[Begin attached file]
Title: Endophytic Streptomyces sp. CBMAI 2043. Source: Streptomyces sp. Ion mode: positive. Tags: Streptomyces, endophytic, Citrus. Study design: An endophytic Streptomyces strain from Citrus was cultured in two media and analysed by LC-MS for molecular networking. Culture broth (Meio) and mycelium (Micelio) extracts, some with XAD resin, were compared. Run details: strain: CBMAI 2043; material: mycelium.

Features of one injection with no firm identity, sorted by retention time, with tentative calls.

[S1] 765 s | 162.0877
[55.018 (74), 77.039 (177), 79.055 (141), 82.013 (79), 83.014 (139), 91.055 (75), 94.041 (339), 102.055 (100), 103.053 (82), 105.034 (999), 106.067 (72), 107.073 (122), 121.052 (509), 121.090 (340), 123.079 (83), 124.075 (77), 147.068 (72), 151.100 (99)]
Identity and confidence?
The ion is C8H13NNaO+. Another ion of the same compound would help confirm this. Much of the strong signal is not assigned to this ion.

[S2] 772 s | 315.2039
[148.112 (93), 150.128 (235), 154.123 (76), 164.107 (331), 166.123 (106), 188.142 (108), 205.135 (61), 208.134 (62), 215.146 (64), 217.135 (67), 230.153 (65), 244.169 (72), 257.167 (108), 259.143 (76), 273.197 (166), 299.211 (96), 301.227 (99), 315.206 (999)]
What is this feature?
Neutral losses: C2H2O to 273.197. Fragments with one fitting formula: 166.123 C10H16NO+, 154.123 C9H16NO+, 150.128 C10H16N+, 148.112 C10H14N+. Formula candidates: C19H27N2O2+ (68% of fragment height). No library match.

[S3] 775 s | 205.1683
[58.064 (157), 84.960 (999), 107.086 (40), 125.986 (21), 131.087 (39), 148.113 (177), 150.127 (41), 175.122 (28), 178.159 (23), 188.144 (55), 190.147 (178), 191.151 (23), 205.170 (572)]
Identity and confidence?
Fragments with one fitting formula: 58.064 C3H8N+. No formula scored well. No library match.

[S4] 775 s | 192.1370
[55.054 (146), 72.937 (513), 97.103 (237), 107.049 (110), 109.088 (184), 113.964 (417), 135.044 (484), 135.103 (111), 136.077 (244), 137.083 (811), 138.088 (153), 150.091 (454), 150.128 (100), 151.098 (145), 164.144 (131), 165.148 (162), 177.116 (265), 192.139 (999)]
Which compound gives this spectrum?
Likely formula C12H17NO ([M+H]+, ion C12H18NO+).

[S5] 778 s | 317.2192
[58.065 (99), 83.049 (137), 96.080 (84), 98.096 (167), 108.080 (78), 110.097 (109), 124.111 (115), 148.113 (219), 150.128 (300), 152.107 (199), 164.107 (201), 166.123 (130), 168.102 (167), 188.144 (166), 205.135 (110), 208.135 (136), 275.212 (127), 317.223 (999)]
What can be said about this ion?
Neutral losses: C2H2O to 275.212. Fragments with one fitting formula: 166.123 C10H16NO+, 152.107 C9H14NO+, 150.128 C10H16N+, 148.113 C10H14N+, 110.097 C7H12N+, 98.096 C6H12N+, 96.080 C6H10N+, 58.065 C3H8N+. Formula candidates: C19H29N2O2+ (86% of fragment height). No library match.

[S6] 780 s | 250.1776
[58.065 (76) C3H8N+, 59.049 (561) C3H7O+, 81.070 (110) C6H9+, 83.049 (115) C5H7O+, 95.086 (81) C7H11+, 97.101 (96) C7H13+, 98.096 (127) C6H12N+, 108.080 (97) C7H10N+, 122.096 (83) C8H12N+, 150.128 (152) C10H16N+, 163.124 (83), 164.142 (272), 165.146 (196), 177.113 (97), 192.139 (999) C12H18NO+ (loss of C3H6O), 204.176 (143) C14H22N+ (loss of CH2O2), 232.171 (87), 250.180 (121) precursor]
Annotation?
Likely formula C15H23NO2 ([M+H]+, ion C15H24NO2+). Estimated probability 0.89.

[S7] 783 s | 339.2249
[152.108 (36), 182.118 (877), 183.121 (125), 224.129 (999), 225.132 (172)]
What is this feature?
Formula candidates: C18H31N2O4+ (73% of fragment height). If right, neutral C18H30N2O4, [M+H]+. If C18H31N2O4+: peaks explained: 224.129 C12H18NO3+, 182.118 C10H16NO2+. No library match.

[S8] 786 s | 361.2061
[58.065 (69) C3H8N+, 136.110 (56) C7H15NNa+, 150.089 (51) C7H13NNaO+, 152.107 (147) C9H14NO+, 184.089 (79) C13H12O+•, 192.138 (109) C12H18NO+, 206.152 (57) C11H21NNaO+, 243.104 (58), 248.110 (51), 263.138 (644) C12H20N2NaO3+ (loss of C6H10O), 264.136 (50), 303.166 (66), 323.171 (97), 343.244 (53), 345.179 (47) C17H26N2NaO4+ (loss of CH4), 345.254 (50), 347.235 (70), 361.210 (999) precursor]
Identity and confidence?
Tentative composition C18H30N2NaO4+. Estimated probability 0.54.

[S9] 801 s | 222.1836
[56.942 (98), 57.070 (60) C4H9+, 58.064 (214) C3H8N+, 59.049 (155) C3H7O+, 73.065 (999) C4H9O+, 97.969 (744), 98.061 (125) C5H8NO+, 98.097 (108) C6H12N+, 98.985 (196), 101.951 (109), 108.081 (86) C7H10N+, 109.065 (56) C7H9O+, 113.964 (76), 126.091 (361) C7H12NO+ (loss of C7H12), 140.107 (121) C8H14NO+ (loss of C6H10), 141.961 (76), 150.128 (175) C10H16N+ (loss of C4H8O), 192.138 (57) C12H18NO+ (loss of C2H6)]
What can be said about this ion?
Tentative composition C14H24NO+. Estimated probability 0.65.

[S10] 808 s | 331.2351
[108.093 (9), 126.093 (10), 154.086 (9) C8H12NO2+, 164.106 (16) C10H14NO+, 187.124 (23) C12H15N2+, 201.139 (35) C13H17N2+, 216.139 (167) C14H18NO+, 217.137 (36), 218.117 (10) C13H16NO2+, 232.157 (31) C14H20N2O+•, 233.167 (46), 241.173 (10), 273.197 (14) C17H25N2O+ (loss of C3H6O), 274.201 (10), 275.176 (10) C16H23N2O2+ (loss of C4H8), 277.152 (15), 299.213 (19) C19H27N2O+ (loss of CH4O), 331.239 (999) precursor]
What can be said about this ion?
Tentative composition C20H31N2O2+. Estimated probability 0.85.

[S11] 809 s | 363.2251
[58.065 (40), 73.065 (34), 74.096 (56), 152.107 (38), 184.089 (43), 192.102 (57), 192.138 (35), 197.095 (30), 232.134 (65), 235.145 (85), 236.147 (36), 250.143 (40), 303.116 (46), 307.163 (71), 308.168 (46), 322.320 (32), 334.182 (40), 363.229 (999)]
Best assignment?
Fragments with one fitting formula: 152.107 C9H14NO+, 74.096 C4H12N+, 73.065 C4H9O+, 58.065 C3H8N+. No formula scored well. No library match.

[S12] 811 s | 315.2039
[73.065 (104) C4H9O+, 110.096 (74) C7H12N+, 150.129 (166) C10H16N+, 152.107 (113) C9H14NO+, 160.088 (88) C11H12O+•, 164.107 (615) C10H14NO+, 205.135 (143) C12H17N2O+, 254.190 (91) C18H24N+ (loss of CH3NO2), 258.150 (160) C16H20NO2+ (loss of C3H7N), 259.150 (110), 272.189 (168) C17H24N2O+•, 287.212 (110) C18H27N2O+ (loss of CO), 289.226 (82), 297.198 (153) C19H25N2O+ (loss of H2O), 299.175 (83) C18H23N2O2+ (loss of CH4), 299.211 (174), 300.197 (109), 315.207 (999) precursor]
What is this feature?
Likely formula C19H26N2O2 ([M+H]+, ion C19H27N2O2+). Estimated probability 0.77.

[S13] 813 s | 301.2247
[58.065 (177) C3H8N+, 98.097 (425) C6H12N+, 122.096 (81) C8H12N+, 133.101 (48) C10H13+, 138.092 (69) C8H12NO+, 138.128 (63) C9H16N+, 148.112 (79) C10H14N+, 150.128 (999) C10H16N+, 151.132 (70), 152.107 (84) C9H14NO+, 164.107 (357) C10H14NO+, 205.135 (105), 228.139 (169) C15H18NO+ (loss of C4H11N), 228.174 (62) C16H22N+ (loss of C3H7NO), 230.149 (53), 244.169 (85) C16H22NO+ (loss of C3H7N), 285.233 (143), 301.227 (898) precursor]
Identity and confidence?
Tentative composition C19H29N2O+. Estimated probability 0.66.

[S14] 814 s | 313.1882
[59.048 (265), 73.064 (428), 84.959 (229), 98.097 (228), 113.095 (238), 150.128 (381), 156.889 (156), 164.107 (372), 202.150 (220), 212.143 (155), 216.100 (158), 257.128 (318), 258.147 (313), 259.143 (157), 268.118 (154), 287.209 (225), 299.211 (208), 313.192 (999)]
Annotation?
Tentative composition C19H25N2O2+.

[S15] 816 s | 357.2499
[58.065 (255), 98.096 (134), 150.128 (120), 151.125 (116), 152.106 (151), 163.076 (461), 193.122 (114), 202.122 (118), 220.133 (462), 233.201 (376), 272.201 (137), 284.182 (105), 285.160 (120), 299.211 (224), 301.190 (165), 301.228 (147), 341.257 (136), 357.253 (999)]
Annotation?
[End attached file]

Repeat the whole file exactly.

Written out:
Title: Endophytic Streptomyces sp. CBMAI 2043. Source: Streptomyces sp. Ion mode: positive. Tags: Streptomyces, endophytic, Citrus. Study design: An endophytic Streptomyces strain from Citrus was cultured in two media and analysed by LC-MS for molecular networking. Culture broth (Meio) and mycelium (Micelio) extracts, some with XAD resin, were compared. Run details: strain: CBMAI 2043; material: mycelium.

Features of one injection with no firm identity, sorted by retention time, with tentative calls.

[S1] 765 s | 162.0877
[55.018 (74), 77.039 (177), 79.055 (141), 82.013 (79), 83.014 (139), 91.055 (75), 94.041 (339), 102.055 (100), 103.053 (82), 105.034 (999), 106.067 (72), 107.073 (122), 121.052 (509), 121.090 (340), 123.079 (83), 124.075 (77), 147.068 (72), 151.100 (99)]
Identity and confidence?
The ion is C8H13NNaO+. Another ion of the same compound would help confirm this. Much of the strong signal is not assigned to this ion.

[S2] 772 s | 315.2039
[148.112 (93), 150.128 (235), 154.123 (76), 164.107 (331), 166.123 (106), 188.142 (108), 205.135 (61), 208.134 (62), 215.146 (64), 217.135 (67), 230.153 (65), 244.169 (72), 257.167 (108), 259.143 (76), 273.197 (166), 299.211 (96), 301.227 (99), 315.206 (999)]
What is this feature?
Neutral losses: C2H2O to 273.197. Fragments with one fitting formula: 166.123 C10H16NO+, 154.123 C9H16NO+, 150.128 C10H16N+, 148.112 C10H14N+. Formula candidates: C19H27N2O2+ (68% of fragment height). No library match.

[S3] 775 s | 205.1683
[58.064 (157), 84.960 (999), 107.086 (40), 125.986 (21), 131.087 (39), 148.113 (177), 150.127 (41), 175.122 (28), 178.159 (23), 188.144 (55), 190.147 (178), 191.151 (23), 205.170 (572)]
Identity and confidence?
Fragments with one fitting formula: 58.064 C3H8N+. No formula scored well. No library match.

[S4] 775 s | 192.1370
[55.054 (146), 72.937 (513), 97.103 (237), 107.049 (110), 109.088 (184), 113.964 (417), 135.044 (484), 135.103 (111), 136.077 (244), 137.083 (811), 138.088 (153), 150.091 (454), 150.128 (100), 151.098 (145), 164.144 (131), 165.148 (162), 177.116 (265), 192.139 (999)]
Which compound gives this spectrum?
Likely formula C12H17NO ([M+H]+, ion C12H18NO+).

[S5] 778 s | 317.2192
[58.065 (99), 83.049 (137), 96.080 (84), 98.096 (167), 108.080 (78), 110.097 (109), 124.111 (115), 148.113 (219), 150.128 (300), 152.107 (199), 164.107 (201), 166.123 (130), 168.102 (167), 188.144 (166), 205.135 (110), 208.135 (136), 275.212 (127), 317.223 (999)]
What can be said about this ion?
Neutral losses: C2H2O to 275.212. Fragments with one fitting formula: 166.123 C10H16NO+, 152.107 C9H14NO+, 150.128 C10H16N+, 148.113 C10H14N+, 110.097 C7H12N+, 98.096 C6H12N+, 96.080 C6H10N+, 58.065 C3H8N+. Formula candidates: C19H29N2O2+ (86% of fragment height). No library match.

[S6] 780 s | 250.1776
[58.065 (76) C3H8N+, 59.049 (561) C3H7O+, 81.070 (110) C6H9+, 83.049 (115) C5H7O+, 95.086 (81) C7H11+, 97.101 (96) C7H13+, 98.096 (127) C6H12N+, 108.080 (97) C7H10N+, 122.096 (83) C8H12N+, 150.128 (152) C10H16N+, 163.124 (83), 164.142 (272), 165.146 (196), 177.113 (97), 192.139 (999) C12H18NO+ (loss of C3H6O), 204.176 (143) C14H22N+ (loss of CH2O2), 232.171 (87), 250.180 (121) precursor]
Annotation?
Likely formula C15H23NO2 ([M+H]+, ion C15H24NO2+). Estimated probability 0.89.

[S7] 783 s | 339.2249
[152.108 (36), 182.118 (877), 183.121 (125), 224.129 (999), 225.132 (172)]
What is this feature?
Formula candidates: C18H31N2O4+ (73% of fragment height). If right, neutral C18H30N2O4, [M+H]+. If C18H31N2O4+: peaks explained: 224.129 C12H18NO3+, 182.118 C10H16NO2+. No library match.

[S8] 786 s | 361.2061
[58.065 (69) C3H8N+, 136.110 (56) C7H15NNa+, 150.089 (51) C7H13NNaO+, 152.107 (147) C9H14NO+, 184.089 (79) C13H12O+•, 192.138 (109) C12H18NO+, 206.152 (57) C11H21NNaO+, 243.104 (58), 248.110 (51), 263.138 (644) C12H20N2NaO3+ (loss of C6H10O), 264.136 (50), 303.166 (66), 323.171 (97), 343.244 (53), 345.179 (47) C17H26N2NaO4+ (loss of CH4), 345.254 (50), 347.235 (70), 361.210 (999) precursor]
Identity and confidence?
Tentative composition C18H30N2NaO4+. Estimated probability 0.54.

[S9] 801 s | 222.1836
[56.942 (98), 57.070 (60) C4H9+, 58.064 (214) C3H8N+, 59.049 (155) C3H7O+, 73.065 (999) C4H9O+, 97.969 (744), 98.061 (125) C5H8NO+, 98.097 (108) C6H12N+, 98.985 (196), 101.951 (109), 108.081 (86) C7H10N+, 109.065 (56) C7H9O+, 113.964 (76), 126.091 (361) C7H12NO+ (loss of C7H12), 140.107 (121) C8H14NO+ (loss of C6H10), 141.961 (76), 150.128 (175) C10H16N+ (loss of C4H8O), 192.138 (57) C12H18NO+ (loss of C2H6)]
What can be said about this ion?
Tentative composition C14H24NO+. Estimated probability 0.65.

[S10] 808 s | 331.2351
[108.093 (9), 126.093 (10), 154.086 (9) C8H12NO2+, 164.106 (16) C10H14NO+, 187.124 (23) C12H15N2+, 201.139 (35) C13H17N2+, 216.139 (167) C14H18NO+, 217.137 (36), 218.117 (10) C13H16NO2+, 232.157 (31) C14H20N2O+•, 233.167 (46), 241.173 (10), 273.197 (14) C17H25N2O+ (loss of C3H6O), 274.201 (10), 275.176 (10) C16H23N2O2+ (loss of C4H8), 277.152 (15), 299.213 (19) C19H27N2O+ (loss of CH4O), 331.239 (999) precursor]
What can be said about this ion?
Tentative composition C20H31N2O2+. Estimated probability 0.85.

[S11] 809 s | 363.2251
[58.065 (40), 73.065 (34), 74.096 (56), 152.107 (38), 184.089 (43), 192.102 (57), 192.138 (35), 197.095 (30), 232.134 (65), 235.145 (85), 236.147 (36), 250.143 (40), 303.116 (46), 307.163 (71), 308.168 (46), 322.320 (32), 334.182 (40), 363.229 (999)]
Best assignment?
Fragments with one fitting formula: 152.107 C9H14NO+, 74.096 C4H12N+, 73.065 C4H9O+, 58.065 C3H8N+. No formula scored well. No library match.

[S12] 811 s | 315.2039
[73.065 (104) C4H9O+, 110.096 (74) C7H12N+, 150.129 (166) C10H16N+, 152.107 (113) C9H14NO+, 160.088 (88) C11H12O+•, 164.107 (615) C10H14NO+, 205.135 (143) C12H17N2O+, 254.190 (91) C18H24N+ (loss of CH3NO2), 258.150 (160) C16H20NO2+ (loss of C3H7N), 259.150 (110), 272.189 (168) C17H24N2O+•, 287.212 (110) C18H27N2O+ (loss of CO), 289.226 (82), 297.198 (153) C19H25N2O+ (loss of H2O), 299.175 (83) C18H23N2O2+ (loss of CH4), 299.211 (174), 300.197 (109), 315.207 (999) precursor]
What is this feature?
Likely formula C19H26N2O2 ([M+H]+, ion C19H27N2O2+). Estimated probability 0.77.

[S13] 813 s | 301.2247
[58.065 (177) C3H8N+, 98.097 (425) C6H12N+, 122.096 (81) C8H12N+, 133.101 (48) C10H13+, 138.092 (69) C8H12NO+, 138.128 (63) C9H16N+, 148.112 (79) C10H14N+, 150.128 (999) C10H16N+, 151.132 (70), 152.107 (84) C9H14NO+, 164.107 (357) C10H14NO+, 205.135 (105), 228.139 (169) C15H18NO+ (loss of C4H11N), 228.174 (62) C16H22N+ (loss of C3H7NO), 230.149 (53), 244.169 (85) C16H22NO+ (loss of C3H7N), 285.233 (143), 301.227 (898) precursor]
Identity and confidence?
Tentative composition C19H29N2O+. Estimated probability 0.66.

[S14] 814 s | 313.1882
[59.048 (265), 73.064 (428), 84.959 (229), 98.097 (228), 113.095 (238), 150.128 (381), 156.889 (156), 164.107 (372), 202.150 (220), 212.143 (155), 216.100 (158), 257.128 (318), 258.147 (313), 259.143 (157), 268.118 (154), 287.209 (225), 299.211 (208), 313.192 (999)]
Annotation?
Tentative composition C19H25N2O2+.

[S15] 816 s | 357.2499
[58.065 (255), 98.096 (134), 150.128 (120), 151.125 (116), 152.106 (151), 163.076 (461), 193.122 (114), 202.122 (118), 220.133 (462), 233.201 (376), 272.201 (137), 284.182 (105), 285.160 (120), 299.211 (224), 301.190 (165), 301.228 (147), 341.257 (136), 357.253 (999)]
Annotation?